Fan Interference: A Fan's Guide to Heckling - 7/2/07

Monday, July 2, 2007


At one time, if a sports fan got out of line he would be beaten with his own penny loafer. Times have changed. Some fans are even rewarded with unique memorabilia for their obnoxious behavior. Earlier this season Toronto Blue Jays centerfielder Vernon Wells gave a heckler in Cleveland a game ball with a personalized message written on it (see below). Ken Griffey Jr. of the Reds has also been in a giving mood this season. He recently gave one unruly, overweight fan a 3XL sized jockstrap with his #30 written on the waistband as a joke. These incidents are only encouraging more fans to heckle in hopes of finding their 15 minutes of fame and eBay riches. It is important to remember that heckling is an art form which takes creativity, research, strong vocal chords, and sometimes some liquid courage. Here are a few guidelines to follow the next time you are at the ballpark knocking back a couple brews and yelling at that over-paid, lazy, wifebeater they call an outfielder.





1. Know Your Target


Some players like Eric Byrnes of the Arizona Diamondbacks enjoy interacting with the fans and will even encourage fans to heckle them. Others do not. Just ask this guy...



2. Pick an Appropriate Event/ Venue


Appropriate: Professional sporting events, college sporting events, high school sporting events*, movies shown at inner-city theaters, etc.


* It is only appropriate to heckle at high school athletic competitions if you are still in high school. If you are still attending high school sporting events and you don't have children playing, you are either A.) A creepy townie living in the past B.) A pedophile or C.) All of the above


Inappropriate: Your son's T-Ball game, your daughter's dance recital, golf tournaments, during a best man's speech, comedy shows (see Richards, Michael), etc.



3. Do Your Homework


The program is the Holy Bible of the heckler. Use the program to gather as much information that can be used as ammuniation as you can. The program is especially valuable at the high school and college level, since you usually don't know the names of the visiting team's players. "Hey #15, You Suck!" is an unoriginal and uninspired heckle. Learn his name and tell him all the reasons why he sucks.


4. Know Your Surroundings


Before you open your fat, hot dog and beer-filled mouth, there are a few questions you need to ask yourself...


- Is there a large enough barrier between me and my target?


- Will this security guard kick my ass?


- Am I surrounded by fellow fans with the same viewpoint and will they have my back if shit goes down?


- Am I sitting next to Player X's family? I once saw a friend of mine almost get into a fist fight with a dad at a D-3 women's basketball game. There is nothing funnier than an overzealous dad trying to fight a 20 year-old at a girl's basketball game in order to defend his 250 lb daughter's honor.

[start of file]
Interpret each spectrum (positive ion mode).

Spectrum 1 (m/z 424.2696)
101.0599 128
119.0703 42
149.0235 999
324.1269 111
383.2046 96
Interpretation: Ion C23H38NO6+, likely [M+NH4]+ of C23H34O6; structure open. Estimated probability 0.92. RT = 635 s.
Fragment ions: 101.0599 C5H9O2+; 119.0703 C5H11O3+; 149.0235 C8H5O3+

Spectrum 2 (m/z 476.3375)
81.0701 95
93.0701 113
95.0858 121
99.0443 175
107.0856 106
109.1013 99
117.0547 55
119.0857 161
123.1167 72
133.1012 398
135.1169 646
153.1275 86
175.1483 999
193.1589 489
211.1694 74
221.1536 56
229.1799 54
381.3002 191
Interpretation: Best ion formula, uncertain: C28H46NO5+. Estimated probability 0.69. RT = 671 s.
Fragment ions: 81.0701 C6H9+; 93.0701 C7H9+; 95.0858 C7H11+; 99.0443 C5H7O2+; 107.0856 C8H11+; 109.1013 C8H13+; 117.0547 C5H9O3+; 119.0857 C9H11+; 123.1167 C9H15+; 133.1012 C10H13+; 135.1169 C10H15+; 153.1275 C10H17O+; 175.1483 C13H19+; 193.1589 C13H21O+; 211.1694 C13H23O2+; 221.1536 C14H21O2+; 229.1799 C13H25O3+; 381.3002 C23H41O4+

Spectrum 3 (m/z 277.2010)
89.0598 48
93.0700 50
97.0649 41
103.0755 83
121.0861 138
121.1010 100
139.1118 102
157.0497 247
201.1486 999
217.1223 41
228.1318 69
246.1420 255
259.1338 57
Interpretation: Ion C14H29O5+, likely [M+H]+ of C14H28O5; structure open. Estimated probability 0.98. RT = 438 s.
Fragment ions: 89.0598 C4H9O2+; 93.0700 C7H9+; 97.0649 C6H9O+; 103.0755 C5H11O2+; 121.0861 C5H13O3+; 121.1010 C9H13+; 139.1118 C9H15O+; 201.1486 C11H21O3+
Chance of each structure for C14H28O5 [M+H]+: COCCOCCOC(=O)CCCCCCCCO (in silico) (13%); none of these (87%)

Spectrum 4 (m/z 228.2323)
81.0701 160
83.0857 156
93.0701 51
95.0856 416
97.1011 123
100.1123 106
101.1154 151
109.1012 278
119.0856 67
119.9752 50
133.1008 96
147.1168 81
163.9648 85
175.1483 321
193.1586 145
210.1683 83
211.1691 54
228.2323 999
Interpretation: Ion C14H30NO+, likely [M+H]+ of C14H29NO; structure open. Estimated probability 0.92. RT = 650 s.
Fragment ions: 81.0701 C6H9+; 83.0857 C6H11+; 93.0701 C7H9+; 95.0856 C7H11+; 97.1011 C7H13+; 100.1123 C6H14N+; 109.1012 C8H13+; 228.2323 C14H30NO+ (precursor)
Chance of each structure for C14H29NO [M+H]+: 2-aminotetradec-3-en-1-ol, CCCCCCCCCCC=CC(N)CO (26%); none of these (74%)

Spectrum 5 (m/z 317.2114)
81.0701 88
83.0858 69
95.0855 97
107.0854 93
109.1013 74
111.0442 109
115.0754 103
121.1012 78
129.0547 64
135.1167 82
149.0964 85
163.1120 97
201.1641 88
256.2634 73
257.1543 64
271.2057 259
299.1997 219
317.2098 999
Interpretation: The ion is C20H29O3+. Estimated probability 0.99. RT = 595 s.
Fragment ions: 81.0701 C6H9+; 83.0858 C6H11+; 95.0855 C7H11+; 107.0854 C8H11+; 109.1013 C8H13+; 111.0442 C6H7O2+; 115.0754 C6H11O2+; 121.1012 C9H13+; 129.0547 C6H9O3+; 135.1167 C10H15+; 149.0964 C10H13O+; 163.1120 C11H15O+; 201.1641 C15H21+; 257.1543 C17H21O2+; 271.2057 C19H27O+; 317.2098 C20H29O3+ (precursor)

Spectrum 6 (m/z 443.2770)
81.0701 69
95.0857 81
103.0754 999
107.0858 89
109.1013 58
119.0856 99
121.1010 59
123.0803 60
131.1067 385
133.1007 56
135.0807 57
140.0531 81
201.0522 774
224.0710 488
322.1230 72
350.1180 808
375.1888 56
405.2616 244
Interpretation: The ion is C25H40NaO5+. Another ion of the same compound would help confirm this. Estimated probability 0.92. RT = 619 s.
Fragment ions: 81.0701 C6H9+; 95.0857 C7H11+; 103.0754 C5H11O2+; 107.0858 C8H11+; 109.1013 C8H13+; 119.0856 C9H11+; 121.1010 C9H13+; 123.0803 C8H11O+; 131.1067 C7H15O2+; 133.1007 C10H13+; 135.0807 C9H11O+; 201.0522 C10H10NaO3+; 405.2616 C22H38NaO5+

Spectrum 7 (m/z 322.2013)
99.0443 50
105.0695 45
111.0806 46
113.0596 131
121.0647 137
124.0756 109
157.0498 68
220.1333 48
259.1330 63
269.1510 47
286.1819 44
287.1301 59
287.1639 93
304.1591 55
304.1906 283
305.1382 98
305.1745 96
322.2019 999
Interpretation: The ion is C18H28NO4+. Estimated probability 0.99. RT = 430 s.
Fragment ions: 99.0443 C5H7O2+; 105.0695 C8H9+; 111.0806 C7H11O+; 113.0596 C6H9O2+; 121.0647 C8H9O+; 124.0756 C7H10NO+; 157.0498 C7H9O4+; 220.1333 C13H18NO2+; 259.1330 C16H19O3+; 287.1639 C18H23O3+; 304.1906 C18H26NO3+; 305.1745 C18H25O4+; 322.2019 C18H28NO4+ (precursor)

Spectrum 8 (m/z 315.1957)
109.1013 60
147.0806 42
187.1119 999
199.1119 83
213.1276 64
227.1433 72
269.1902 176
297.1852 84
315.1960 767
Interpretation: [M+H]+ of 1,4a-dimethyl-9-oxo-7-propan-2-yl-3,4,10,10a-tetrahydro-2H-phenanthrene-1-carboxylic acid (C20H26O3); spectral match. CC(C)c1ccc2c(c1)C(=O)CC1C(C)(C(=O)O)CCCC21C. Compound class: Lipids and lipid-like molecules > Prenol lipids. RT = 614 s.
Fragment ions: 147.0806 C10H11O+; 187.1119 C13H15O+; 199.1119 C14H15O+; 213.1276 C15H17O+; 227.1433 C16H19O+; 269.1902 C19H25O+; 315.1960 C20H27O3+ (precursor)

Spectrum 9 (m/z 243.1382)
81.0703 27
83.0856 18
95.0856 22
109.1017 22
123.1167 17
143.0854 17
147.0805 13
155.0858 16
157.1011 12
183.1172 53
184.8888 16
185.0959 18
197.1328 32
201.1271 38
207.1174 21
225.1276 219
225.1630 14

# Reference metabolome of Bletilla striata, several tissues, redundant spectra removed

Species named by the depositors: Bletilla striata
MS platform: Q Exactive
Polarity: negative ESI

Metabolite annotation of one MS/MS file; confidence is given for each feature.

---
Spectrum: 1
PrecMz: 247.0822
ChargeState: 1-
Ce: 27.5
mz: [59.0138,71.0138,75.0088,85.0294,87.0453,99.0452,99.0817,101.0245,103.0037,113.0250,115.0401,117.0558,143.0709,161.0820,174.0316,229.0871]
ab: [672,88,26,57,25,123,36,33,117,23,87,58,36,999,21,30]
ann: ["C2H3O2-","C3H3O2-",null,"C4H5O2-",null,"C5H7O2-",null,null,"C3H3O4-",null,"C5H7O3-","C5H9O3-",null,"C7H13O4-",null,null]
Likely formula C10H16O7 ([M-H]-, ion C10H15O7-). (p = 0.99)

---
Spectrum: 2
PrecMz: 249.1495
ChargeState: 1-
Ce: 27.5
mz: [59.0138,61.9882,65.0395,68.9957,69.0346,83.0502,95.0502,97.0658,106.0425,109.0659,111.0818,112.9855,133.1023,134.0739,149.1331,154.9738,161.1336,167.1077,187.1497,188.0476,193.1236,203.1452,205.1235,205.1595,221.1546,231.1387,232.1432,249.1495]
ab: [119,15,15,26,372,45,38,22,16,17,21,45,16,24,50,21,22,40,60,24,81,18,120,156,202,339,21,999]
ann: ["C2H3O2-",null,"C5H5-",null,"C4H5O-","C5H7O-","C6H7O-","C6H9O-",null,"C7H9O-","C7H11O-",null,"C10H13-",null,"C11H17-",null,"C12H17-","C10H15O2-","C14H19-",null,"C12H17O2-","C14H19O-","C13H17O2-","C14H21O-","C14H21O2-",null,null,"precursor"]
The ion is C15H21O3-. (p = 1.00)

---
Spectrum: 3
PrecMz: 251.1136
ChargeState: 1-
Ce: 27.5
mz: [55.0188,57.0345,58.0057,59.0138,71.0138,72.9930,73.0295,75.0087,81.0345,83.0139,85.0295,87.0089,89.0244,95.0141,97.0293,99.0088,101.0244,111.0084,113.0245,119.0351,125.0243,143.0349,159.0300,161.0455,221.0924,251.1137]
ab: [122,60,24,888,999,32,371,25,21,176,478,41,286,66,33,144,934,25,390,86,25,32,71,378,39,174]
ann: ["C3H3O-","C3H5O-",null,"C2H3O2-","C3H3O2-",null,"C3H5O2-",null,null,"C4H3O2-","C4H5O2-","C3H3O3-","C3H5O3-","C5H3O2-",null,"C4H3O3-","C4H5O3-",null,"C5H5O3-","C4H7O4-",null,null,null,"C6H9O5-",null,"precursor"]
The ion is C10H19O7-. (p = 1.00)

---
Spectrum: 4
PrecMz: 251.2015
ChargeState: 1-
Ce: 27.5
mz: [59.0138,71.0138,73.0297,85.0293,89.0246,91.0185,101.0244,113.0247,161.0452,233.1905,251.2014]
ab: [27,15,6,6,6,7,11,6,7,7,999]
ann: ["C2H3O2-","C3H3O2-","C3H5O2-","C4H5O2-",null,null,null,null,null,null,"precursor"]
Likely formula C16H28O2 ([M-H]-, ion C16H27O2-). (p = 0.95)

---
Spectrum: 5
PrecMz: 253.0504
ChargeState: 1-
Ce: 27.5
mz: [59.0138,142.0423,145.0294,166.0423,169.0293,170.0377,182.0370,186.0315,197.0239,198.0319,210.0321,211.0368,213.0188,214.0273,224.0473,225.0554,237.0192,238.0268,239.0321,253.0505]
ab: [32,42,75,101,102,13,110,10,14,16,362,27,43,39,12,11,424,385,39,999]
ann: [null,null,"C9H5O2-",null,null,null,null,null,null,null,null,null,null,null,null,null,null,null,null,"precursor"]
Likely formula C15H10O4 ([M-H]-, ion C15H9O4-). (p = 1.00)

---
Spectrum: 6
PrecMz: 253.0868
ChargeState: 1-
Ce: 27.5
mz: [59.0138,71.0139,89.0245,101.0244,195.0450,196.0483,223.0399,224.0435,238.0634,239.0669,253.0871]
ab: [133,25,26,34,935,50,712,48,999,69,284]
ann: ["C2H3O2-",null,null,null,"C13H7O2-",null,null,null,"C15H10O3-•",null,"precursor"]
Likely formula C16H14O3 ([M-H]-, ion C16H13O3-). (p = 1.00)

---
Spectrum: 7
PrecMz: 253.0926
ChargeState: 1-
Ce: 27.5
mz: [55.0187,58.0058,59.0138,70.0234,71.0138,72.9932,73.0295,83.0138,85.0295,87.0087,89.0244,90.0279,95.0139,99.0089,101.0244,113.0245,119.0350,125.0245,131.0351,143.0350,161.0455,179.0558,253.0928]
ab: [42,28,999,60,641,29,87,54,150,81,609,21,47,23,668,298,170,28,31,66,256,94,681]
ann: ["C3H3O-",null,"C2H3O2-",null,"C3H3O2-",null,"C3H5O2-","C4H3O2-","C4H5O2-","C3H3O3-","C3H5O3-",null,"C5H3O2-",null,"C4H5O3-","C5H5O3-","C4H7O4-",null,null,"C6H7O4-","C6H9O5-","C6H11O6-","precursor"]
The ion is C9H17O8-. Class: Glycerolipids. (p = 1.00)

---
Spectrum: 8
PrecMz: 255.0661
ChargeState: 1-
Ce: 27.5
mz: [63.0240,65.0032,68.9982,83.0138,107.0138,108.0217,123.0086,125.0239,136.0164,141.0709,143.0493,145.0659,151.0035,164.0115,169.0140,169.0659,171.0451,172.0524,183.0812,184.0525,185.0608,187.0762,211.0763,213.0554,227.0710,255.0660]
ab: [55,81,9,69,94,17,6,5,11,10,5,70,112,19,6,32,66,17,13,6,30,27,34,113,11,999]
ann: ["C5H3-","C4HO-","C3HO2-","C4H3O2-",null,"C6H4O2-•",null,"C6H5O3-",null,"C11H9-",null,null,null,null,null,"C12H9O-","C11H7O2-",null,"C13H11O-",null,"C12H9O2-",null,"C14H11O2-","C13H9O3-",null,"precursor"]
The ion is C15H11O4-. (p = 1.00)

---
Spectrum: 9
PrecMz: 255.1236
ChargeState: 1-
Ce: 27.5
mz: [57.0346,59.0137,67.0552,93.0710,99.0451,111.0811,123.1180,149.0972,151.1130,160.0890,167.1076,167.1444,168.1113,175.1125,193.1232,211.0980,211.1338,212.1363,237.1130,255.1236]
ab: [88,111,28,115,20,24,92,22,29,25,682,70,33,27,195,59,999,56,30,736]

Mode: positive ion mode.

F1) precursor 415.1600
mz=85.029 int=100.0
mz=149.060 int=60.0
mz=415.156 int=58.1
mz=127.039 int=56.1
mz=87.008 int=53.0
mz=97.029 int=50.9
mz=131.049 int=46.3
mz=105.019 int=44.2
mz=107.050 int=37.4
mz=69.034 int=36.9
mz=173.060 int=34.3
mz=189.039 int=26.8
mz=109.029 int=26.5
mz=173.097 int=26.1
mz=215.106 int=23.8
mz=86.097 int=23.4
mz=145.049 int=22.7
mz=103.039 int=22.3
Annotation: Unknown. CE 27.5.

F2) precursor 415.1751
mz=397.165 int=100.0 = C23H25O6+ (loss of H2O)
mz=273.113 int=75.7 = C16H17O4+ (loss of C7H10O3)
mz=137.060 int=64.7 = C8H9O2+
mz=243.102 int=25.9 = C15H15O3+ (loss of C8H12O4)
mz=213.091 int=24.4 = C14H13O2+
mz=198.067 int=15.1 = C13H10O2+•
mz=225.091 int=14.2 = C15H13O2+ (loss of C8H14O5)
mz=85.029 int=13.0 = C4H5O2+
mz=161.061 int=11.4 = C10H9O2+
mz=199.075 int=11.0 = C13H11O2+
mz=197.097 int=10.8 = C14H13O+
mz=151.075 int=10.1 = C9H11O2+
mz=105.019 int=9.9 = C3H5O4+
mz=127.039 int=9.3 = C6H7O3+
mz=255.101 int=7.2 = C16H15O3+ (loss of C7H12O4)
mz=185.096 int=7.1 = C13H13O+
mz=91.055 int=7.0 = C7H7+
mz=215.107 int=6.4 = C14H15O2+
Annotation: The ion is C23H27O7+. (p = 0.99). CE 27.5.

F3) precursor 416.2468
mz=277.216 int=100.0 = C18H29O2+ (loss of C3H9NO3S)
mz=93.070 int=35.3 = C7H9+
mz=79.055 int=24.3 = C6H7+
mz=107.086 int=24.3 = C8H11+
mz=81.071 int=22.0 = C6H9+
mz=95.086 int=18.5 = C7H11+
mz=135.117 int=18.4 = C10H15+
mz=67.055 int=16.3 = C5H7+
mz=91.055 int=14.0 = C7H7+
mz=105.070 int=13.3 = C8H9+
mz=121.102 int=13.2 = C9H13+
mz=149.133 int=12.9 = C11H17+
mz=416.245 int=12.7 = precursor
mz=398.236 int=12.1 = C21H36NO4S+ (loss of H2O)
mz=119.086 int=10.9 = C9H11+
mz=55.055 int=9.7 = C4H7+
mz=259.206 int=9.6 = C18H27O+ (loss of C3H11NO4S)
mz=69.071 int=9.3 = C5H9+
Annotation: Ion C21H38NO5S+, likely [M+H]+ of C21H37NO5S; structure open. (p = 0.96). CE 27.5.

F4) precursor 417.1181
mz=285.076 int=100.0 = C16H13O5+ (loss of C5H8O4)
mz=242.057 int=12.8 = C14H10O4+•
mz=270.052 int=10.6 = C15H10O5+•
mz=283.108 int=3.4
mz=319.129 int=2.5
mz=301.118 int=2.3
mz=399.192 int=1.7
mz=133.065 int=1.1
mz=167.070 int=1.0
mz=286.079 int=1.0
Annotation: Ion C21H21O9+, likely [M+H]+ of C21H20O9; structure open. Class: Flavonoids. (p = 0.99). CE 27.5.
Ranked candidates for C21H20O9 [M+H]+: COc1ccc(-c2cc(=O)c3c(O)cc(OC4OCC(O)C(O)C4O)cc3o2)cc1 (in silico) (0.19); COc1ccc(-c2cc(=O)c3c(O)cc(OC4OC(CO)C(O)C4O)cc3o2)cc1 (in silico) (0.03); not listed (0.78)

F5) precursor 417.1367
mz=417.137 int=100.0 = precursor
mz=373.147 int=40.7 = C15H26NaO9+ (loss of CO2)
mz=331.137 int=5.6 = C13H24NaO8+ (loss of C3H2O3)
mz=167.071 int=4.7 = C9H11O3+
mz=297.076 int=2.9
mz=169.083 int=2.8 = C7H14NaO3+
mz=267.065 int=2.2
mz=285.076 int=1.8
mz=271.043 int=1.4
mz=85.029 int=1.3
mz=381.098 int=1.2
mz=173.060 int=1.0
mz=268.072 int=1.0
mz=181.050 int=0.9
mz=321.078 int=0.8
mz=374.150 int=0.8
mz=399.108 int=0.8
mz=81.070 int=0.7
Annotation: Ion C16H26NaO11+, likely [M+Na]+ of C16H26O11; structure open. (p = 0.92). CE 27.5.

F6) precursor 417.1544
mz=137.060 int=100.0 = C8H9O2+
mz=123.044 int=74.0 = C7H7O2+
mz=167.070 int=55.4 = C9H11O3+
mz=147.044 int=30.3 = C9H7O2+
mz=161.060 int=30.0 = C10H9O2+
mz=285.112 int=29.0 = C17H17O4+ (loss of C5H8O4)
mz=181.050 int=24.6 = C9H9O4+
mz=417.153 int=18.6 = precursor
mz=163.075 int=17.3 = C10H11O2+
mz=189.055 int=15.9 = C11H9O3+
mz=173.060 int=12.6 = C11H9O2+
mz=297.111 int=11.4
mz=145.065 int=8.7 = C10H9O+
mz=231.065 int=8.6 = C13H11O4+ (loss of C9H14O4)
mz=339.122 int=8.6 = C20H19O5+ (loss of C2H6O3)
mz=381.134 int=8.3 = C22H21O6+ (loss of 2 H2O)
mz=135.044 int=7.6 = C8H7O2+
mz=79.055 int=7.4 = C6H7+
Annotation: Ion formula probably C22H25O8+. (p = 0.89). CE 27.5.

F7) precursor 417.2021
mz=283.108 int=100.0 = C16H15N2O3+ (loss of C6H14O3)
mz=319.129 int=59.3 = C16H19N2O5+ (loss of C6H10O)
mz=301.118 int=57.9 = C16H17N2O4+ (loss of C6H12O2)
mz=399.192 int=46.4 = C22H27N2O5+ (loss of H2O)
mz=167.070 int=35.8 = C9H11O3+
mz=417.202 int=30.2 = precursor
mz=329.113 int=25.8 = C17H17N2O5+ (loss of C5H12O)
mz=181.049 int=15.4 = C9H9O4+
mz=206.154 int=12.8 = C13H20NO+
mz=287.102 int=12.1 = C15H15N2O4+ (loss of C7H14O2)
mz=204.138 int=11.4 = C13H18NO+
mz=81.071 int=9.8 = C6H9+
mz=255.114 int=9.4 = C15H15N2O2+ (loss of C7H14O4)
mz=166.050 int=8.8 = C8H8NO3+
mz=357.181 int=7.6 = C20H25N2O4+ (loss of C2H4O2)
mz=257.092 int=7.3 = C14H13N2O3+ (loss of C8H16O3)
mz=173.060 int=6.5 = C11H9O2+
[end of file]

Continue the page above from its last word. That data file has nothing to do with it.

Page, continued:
5. Make It Personal


Don't be afraid to bring up mistakes from the player's shady past (or present). If he was involved in an underground dog fighting ring or is accused of beating his wife, let him know about it. I don't condone violence against women in any way, but I do approve of calling out a wifebeater in front of thousands of people. Plus you can use zingers like "If you hit the ball half as hard as you hit your wife, maybe you wouldn't be hitting .160."


6. Don't Ever Throw Anything, Go on the Playing Surface, or Interfere with the Game in Anyway, unless...


You want to get assaulted by a roid-raging Gary Sheffield, have your life ruined (see Bartman, Steve), or get tackled by a bruly security guard that has been waiting years for the opportunity to take down a little, unathletic, punk-ass drunk like you.



7. Use the Team/ School's Reputation or Recent Events as Fodder


The best heckle of my career would fall into this category. Back in college, I was standing behind the outfield fence, enjoying a couple beers and watching my college's baseball team take on a small Catholic school during the height of the church sex abuse scandal. There were probably about 40 or 50 students in the outfield drinking and heckling the other teams outfielders. For the most part it was the usual "You suck" generic brand of heckles. However, these heckles were starting to get to the centerfielder and he was starting to respond to our comments. So, I yell out "Hey ____, I heard you hooked up with your priest!". I got an immediate laugh from the fans and one of the worst looks I've ever seen from the centerfielder_____. _____ looked directly at me, grabbed his crotch and spit in my general direction (not very Christian if you ask me). At this point it was clear we were in his head. Later in the game, he went to play a routine flyball and inadvertently knocked the ball over the fence with his glove for a homerun. I'd like to think I was partly responsible for that HR. Maybe that heckle was inappropriate and there's a good chance I'm going to Hell, but it was the playoffs. Gotta support the team.


8. Have Fun & Be Creative


You spent $40 on bleacher seats and $7 for a beer. You have every right to yell obscenities at some guy simply trying to do his job.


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